Have you been sitting on a business idea unsure about how to navigate the startup world? Here’s some encouragement—if college kids can do it, so can you. Thanks to the Lassonde Entrepreneur Institute at the University of Utah, students collaborate, innovate, and launch new business ideas nearly daily, earning the U its ranking as 5th overall for Undergraduate Entrepreneur Program and 2nd for public schools in 2023 by U.S. News & World Report.
The Lassonde Entrepreneur Institute manages Lassonde Studios— a 400-bed residential community combined with a 20,000 square foot main floor area where students from any major can meet to connect, dine, test ideas and build prototypes. The institute also offers an array of programs including startup support, workshops, business-model competitions, networking events, scholarships, and innovation programs to provide unmatched support for students on their entrepreneurial journeys. And with the recent addition of the U’s new Stena Center for Financial Technology, students have yet another resource to explore business ideas in the financial technology sector.
If you need a little motivation to act on your business idea, here’s some practical advice from four U students who have taken their ideas to market:
Susma Gurung, founder and CEO of Off the Rack
As a member of the local fashion community, Susma Gurung observed an increase in young fashion entrepreneurs starting their own businesses, which inspired her to start Off the Rack, a marketplace where budding fashion founders can gather to sell their products and promote themselves.
“The main advice I would give to someone who wants to start their own business, is—to just start,” says Garung, a marketing major with a minor in environmental and sustainability studies. “Not everyone is going to see your vision, that doesn’t mean it’s impossible. Learn from ‘No’s’ or rejections. The outcome is not certain so learn from the process.”
She advises working hard to end up in a position where you can feel good about giving it your best. “Nothing is stopping you but you,” she says. “Write down your goals, surround yourself with the right people and organizations, and be open and adaptive to the process.”
Vivek Anandh, co-founder of Pure Solutions
While still in high school, Vivek Anandh cofounded Pure Solutions, a company that provides simple and cost-effective testing for anyone concerned about the safety of their drinking water. The business idea won Lassonde’s 2022 High School Utah Entrepreneur Challenge, and the following fall, Anandh started at the U as a computer science major and a member of the Lassonde Entrepreneur Institute’s Lassonde Founders residential scholarship program.
“Identify a problem you or others are facing and find a solution that isn’t currently on the market,” Anandh says. “This is how we came up with the idea for Pure Solutions.” Their product has been well-received by customers because it addresses a common issue many people face and provides a solution that wasn’t previously on the market, he explains.
“Many aspiring entrepreneurs often get stuck trying to come up with the perfect idea or business plan and never take action,” he says. My advice is to start with any idea you’re passionate about and get to work. Don’t worry if it’s not perfect because you can always pivot and make changes as you go. Just start, and be open to changes along the way.”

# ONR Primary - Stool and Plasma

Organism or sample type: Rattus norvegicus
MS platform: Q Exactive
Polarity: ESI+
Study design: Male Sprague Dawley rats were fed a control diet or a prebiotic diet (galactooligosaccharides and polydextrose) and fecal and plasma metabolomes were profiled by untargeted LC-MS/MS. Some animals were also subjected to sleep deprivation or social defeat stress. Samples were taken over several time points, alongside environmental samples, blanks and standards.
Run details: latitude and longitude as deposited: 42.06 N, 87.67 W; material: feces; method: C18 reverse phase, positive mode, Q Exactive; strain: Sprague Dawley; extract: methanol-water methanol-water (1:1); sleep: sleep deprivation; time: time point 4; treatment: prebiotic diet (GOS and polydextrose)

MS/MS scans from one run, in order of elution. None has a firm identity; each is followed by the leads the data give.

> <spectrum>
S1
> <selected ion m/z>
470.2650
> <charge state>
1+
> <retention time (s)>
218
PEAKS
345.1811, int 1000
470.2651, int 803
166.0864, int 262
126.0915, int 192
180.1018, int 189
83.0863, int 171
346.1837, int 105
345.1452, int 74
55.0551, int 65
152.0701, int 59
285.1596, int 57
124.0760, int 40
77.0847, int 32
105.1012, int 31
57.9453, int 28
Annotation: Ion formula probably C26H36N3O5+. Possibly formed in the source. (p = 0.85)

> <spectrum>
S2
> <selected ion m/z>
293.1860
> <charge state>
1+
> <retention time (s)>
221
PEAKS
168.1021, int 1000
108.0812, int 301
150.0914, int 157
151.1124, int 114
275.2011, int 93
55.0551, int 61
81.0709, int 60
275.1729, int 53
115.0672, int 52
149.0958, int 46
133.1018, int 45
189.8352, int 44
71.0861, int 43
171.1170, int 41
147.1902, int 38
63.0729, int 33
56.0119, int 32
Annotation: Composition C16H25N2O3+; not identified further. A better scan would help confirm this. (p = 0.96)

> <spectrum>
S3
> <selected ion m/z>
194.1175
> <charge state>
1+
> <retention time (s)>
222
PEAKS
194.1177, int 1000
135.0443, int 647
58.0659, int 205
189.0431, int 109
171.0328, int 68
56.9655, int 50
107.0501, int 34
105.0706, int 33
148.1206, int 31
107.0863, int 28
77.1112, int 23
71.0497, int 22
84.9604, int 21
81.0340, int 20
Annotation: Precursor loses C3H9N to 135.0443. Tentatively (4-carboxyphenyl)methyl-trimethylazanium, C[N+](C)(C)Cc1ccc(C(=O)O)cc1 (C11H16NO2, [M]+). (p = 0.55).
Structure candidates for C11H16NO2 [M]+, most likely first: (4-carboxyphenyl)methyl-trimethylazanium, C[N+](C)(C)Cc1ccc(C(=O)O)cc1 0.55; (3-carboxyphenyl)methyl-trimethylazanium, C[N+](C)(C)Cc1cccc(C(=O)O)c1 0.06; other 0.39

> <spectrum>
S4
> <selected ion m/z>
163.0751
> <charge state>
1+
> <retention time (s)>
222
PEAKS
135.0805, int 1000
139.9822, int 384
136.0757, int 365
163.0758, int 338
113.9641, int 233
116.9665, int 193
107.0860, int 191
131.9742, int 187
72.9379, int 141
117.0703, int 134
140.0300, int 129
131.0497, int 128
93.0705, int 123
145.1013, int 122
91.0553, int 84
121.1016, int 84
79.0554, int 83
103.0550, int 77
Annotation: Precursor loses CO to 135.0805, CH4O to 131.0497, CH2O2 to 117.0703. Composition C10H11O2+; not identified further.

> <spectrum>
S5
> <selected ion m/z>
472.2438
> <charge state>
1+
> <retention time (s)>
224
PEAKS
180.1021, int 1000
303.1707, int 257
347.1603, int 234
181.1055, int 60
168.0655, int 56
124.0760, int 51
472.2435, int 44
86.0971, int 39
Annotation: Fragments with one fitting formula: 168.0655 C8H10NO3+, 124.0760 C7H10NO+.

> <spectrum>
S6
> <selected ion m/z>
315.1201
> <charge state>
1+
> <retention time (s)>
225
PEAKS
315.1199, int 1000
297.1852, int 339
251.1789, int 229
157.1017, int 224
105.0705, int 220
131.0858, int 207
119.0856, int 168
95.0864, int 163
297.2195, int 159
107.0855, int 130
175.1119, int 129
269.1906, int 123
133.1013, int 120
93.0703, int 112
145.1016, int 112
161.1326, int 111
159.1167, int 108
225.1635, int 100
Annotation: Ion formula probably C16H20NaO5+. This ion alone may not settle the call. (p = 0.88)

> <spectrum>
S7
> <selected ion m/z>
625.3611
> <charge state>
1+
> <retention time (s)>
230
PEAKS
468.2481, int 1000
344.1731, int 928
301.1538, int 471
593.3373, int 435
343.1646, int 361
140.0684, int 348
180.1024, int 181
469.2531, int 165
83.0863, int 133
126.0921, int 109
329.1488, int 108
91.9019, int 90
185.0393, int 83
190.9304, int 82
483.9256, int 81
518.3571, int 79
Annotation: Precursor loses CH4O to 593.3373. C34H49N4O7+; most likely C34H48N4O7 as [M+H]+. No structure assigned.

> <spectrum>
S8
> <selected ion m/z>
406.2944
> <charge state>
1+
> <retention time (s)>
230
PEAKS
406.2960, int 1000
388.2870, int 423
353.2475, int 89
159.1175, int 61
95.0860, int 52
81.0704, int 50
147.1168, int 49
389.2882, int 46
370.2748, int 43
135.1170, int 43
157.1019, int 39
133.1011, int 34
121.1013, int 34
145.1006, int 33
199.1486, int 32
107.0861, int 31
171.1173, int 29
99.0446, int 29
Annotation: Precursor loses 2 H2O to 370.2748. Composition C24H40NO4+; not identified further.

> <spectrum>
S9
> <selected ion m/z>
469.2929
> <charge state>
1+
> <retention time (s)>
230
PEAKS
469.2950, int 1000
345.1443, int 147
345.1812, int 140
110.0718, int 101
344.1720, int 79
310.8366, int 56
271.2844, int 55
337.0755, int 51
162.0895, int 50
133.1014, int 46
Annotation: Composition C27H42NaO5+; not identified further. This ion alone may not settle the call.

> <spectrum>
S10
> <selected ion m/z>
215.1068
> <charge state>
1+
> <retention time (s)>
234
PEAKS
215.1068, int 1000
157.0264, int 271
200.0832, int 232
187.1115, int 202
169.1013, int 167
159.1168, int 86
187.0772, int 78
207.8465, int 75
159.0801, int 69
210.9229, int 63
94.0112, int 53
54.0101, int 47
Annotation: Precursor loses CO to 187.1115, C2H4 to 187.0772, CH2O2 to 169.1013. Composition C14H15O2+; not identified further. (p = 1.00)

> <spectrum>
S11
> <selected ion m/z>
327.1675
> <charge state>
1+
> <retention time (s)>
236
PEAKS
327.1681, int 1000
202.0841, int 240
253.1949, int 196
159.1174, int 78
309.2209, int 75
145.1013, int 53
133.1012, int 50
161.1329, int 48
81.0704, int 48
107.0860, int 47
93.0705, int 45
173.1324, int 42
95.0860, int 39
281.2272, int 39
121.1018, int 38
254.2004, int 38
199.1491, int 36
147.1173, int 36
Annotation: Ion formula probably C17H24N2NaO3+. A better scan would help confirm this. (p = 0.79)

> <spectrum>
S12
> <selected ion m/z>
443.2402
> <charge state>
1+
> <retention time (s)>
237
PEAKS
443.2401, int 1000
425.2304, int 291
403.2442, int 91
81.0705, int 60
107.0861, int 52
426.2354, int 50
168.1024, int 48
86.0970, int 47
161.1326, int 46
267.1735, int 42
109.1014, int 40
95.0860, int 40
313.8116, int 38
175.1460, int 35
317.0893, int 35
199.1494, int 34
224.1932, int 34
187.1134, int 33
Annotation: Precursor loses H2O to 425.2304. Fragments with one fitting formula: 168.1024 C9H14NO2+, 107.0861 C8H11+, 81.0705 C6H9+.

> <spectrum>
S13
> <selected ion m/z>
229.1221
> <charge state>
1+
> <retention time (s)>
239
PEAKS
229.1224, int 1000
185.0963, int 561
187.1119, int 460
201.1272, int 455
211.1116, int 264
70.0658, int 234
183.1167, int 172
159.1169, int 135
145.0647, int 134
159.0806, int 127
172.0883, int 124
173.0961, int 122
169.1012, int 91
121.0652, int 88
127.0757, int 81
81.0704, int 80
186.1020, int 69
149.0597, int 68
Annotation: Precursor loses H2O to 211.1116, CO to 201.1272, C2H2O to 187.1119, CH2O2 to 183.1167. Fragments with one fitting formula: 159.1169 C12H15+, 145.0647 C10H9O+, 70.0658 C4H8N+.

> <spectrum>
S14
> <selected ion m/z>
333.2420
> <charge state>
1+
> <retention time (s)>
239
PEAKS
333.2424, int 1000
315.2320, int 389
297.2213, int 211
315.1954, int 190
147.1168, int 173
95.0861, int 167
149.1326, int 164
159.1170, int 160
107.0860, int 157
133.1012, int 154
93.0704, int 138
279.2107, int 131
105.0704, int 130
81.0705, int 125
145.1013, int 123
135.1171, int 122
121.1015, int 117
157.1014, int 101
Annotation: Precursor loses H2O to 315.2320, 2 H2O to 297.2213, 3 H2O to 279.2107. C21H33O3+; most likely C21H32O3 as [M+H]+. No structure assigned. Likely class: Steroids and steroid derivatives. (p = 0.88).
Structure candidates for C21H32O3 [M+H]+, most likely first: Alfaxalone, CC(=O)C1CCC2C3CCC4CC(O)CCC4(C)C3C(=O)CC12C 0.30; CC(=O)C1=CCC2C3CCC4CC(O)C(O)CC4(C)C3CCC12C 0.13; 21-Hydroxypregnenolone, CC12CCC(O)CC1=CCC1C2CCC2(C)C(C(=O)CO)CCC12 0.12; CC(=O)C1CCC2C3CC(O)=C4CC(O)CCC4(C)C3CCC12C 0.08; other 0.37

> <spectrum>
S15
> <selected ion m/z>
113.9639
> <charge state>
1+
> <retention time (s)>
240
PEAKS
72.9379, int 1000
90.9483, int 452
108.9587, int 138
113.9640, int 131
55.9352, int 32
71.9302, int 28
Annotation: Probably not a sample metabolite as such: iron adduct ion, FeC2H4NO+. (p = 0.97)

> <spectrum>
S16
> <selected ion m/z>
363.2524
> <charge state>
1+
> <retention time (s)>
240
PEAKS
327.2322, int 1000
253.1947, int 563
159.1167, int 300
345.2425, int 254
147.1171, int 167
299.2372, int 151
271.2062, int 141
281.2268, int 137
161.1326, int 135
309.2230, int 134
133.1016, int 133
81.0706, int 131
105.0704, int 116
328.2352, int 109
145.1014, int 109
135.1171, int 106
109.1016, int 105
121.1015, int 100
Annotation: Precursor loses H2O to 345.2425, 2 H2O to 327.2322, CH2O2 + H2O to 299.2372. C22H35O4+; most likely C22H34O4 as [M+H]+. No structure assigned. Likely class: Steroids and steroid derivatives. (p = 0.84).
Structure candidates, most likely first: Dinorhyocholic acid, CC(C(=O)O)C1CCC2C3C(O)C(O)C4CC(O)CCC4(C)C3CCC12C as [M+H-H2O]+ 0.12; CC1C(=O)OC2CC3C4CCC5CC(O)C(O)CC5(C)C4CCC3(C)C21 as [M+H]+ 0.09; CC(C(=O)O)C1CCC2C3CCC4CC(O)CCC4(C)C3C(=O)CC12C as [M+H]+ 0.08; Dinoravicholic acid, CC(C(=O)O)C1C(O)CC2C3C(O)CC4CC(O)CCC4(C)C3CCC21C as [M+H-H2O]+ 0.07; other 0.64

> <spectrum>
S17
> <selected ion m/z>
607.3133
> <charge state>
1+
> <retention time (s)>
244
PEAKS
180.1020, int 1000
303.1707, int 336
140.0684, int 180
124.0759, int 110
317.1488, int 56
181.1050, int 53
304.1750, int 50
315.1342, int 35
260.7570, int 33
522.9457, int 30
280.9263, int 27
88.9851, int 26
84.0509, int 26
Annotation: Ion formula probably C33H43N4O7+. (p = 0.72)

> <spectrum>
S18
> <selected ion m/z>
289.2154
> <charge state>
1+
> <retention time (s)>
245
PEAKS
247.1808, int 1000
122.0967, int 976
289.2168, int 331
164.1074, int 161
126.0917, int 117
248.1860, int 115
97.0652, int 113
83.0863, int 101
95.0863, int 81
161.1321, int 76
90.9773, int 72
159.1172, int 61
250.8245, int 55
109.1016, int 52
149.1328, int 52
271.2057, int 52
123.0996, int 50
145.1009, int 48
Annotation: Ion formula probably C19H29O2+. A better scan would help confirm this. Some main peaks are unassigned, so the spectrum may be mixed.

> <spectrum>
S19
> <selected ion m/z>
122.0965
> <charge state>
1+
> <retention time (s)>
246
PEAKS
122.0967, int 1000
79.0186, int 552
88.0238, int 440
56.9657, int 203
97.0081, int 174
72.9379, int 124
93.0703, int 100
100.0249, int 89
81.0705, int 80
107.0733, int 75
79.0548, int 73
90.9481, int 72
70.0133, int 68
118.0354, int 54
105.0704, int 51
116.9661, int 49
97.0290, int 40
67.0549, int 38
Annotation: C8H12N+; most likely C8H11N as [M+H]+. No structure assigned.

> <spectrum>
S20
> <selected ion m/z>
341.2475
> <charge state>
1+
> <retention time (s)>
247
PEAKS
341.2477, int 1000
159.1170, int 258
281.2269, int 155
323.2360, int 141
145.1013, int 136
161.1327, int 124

Angie Grover, co-founder of Metopio
Metopio provides easy-to-use data science tools so regular people can understand populations and places to make informed decisions. Metopia co-founder Angie Grover is a student in the Masters of Business Creation (MBC) Online program at the University of Utah’s David Eccles School of Business.
“To be cliché, I would say ‘Just do it,’ Grover says. “As we know, not everyone can be a Google or the next Ulta Beauty Supply, so you need to realize that starting your own business can be risky and it’s important to understand your own tolerance levels. Contemplate the worst-case scenario and plan your way to the best outcome.”
Grover also suggests finding mentors because we all have blind spots and can’t experts in all facets of the business. “Ask around and find the marketing expert you need or the business analyst or sales leader or whomever,” she says. “You’ll be surprised by who is willing to help.” And finally, she adds it’s important to love what you do. “Being motivated day after day, at least for me, comes from doing something I believe in.”
James Linton, co-founder of Chuck Rack
After James Linton and his co-founder, Charles McNall, experimented with different ski and bike racks, the duo developed a new, family-adventure rack called Chuck Rack. The Chuck Bucket Ski Rack, their first product, raised over $72,000 in pre-orders.
“My best advice for an aspiring entrepreneur is to figure out where you want to go, even if it’s super vague, like ‘I want to be an entrepreneur,’, and then say that to people when they ask,” says Linton, a double major in communication and philosophy. “Always be on the lookout for opportunities and people to connect with—they will be your best resource.”
In Linton’s opinion, being ‘self-made’ is a bit of an exaggeration. “It takes many people, especially in the beginning, who are willing to believe in you,” he says. “Try to find those people, whether they be friends, family, business partners, employees, professors, or whoever and invite them to help you or offer to help them. That has been the biggest help to me by a large margin.”